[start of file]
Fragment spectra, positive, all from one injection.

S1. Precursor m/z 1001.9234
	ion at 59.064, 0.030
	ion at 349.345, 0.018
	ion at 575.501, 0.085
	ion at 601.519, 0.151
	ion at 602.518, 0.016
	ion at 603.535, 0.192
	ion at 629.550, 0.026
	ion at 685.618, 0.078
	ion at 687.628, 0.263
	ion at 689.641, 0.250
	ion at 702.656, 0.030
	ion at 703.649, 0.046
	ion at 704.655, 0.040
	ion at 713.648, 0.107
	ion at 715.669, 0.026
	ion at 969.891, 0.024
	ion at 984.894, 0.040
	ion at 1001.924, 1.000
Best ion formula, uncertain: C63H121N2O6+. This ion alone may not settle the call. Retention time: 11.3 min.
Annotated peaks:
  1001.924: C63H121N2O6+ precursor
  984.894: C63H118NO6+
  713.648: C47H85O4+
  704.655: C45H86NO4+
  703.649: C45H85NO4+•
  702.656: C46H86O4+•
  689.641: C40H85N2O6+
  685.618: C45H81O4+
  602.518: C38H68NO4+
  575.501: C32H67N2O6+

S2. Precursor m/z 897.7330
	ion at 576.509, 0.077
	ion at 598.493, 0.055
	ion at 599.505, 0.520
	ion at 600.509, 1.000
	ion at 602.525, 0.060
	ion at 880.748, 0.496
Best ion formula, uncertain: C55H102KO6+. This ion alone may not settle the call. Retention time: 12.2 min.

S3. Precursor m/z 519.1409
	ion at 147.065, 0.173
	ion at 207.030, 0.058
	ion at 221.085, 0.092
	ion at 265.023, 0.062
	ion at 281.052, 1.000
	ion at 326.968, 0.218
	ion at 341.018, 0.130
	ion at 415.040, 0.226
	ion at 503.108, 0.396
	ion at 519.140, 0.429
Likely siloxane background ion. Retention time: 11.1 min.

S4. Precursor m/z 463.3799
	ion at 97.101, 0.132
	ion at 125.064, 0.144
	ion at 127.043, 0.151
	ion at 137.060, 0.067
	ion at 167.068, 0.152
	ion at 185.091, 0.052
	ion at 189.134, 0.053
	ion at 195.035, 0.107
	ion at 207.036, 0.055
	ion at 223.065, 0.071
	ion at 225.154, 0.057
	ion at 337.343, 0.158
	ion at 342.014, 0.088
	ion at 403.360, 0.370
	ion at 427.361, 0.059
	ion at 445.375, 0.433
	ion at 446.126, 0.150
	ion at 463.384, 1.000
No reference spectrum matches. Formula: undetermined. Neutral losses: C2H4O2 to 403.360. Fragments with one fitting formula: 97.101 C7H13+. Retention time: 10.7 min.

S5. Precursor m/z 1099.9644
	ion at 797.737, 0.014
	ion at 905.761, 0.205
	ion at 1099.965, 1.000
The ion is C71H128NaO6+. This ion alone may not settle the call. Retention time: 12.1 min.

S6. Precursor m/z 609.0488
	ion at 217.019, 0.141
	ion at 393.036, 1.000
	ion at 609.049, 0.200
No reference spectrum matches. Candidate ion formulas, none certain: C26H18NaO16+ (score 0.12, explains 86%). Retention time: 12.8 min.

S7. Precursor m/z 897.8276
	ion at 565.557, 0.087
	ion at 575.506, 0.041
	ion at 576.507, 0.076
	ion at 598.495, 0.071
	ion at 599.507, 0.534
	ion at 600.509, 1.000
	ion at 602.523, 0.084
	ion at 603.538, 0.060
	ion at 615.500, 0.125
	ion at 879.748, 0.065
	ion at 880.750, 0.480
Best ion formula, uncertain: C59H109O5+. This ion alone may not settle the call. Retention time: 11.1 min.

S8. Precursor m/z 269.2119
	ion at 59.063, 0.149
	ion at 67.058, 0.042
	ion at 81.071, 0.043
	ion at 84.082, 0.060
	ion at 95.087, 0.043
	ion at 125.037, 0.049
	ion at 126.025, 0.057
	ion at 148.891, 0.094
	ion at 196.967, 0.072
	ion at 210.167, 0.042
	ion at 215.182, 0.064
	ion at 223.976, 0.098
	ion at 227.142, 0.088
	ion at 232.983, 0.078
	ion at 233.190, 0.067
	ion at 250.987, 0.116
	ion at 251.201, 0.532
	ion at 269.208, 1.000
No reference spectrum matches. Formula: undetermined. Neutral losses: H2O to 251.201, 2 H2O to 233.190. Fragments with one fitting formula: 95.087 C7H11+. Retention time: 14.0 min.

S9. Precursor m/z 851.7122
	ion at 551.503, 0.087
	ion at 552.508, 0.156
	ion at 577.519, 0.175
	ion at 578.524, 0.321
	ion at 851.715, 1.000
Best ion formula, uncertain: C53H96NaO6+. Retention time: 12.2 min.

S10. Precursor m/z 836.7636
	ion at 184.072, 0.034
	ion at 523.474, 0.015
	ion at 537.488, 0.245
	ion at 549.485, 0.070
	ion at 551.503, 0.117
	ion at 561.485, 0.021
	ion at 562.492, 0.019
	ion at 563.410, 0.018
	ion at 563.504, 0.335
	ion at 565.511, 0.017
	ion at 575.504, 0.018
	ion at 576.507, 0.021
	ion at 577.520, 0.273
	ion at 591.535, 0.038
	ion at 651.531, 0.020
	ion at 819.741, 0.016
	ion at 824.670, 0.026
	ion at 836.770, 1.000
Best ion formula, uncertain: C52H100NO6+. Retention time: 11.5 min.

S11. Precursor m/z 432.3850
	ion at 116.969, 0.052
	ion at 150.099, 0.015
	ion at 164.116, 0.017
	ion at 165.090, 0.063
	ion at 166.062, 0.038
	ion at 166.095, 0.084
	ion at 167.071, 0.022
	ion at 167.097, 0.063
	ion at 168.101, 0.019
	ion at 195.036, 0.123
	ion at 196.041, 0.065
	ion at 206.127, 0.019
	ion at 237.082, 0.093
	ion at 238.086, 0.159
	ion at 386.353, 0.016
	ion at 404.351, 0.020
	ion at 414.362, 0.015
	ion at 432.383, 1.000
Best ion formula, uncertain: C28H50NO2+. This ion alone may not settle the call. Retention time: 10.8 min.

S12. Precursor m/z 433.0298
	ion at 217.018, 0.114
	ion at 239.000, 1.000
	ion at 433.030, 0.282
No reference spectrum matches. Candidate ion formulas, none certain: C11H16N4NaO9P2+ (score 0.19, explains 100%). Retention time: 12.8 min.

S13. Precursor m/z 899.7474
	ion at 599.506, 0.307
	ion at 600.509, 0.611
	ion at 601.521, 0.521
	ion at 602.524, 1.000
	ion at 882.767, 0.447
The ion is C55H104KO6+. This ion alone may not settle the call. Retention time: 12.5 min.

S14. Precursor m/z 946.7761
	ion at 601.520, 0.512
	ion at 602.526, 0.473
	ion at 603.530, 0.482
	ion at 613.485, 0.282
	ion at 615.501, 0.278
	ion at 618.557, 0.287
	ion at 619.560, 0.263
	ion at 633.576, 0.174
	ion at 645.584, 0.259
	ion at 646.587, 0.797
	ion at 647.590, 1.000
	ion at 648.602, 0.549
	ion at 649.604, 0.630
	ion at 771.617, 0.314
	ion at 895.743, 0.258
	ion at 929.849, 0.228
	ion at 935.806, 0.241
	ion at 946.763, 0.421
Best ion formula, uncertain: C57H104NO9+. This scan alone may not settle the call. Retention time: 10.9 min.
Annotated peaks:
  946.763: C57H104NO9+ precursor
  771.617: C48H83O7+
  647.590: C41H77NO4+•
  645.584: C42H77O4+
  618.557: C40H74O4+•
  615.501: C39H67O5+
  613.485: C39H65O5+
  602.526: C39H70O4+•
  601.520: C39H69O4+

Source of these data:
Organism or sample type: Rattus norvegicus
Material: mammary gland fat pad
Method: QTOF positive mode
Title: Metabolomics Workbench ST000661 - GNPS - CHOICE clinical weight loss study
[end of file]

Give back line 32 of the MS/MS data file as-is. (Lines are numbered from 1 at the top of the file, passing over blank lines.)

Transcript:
  575.501: C32H67N2O6+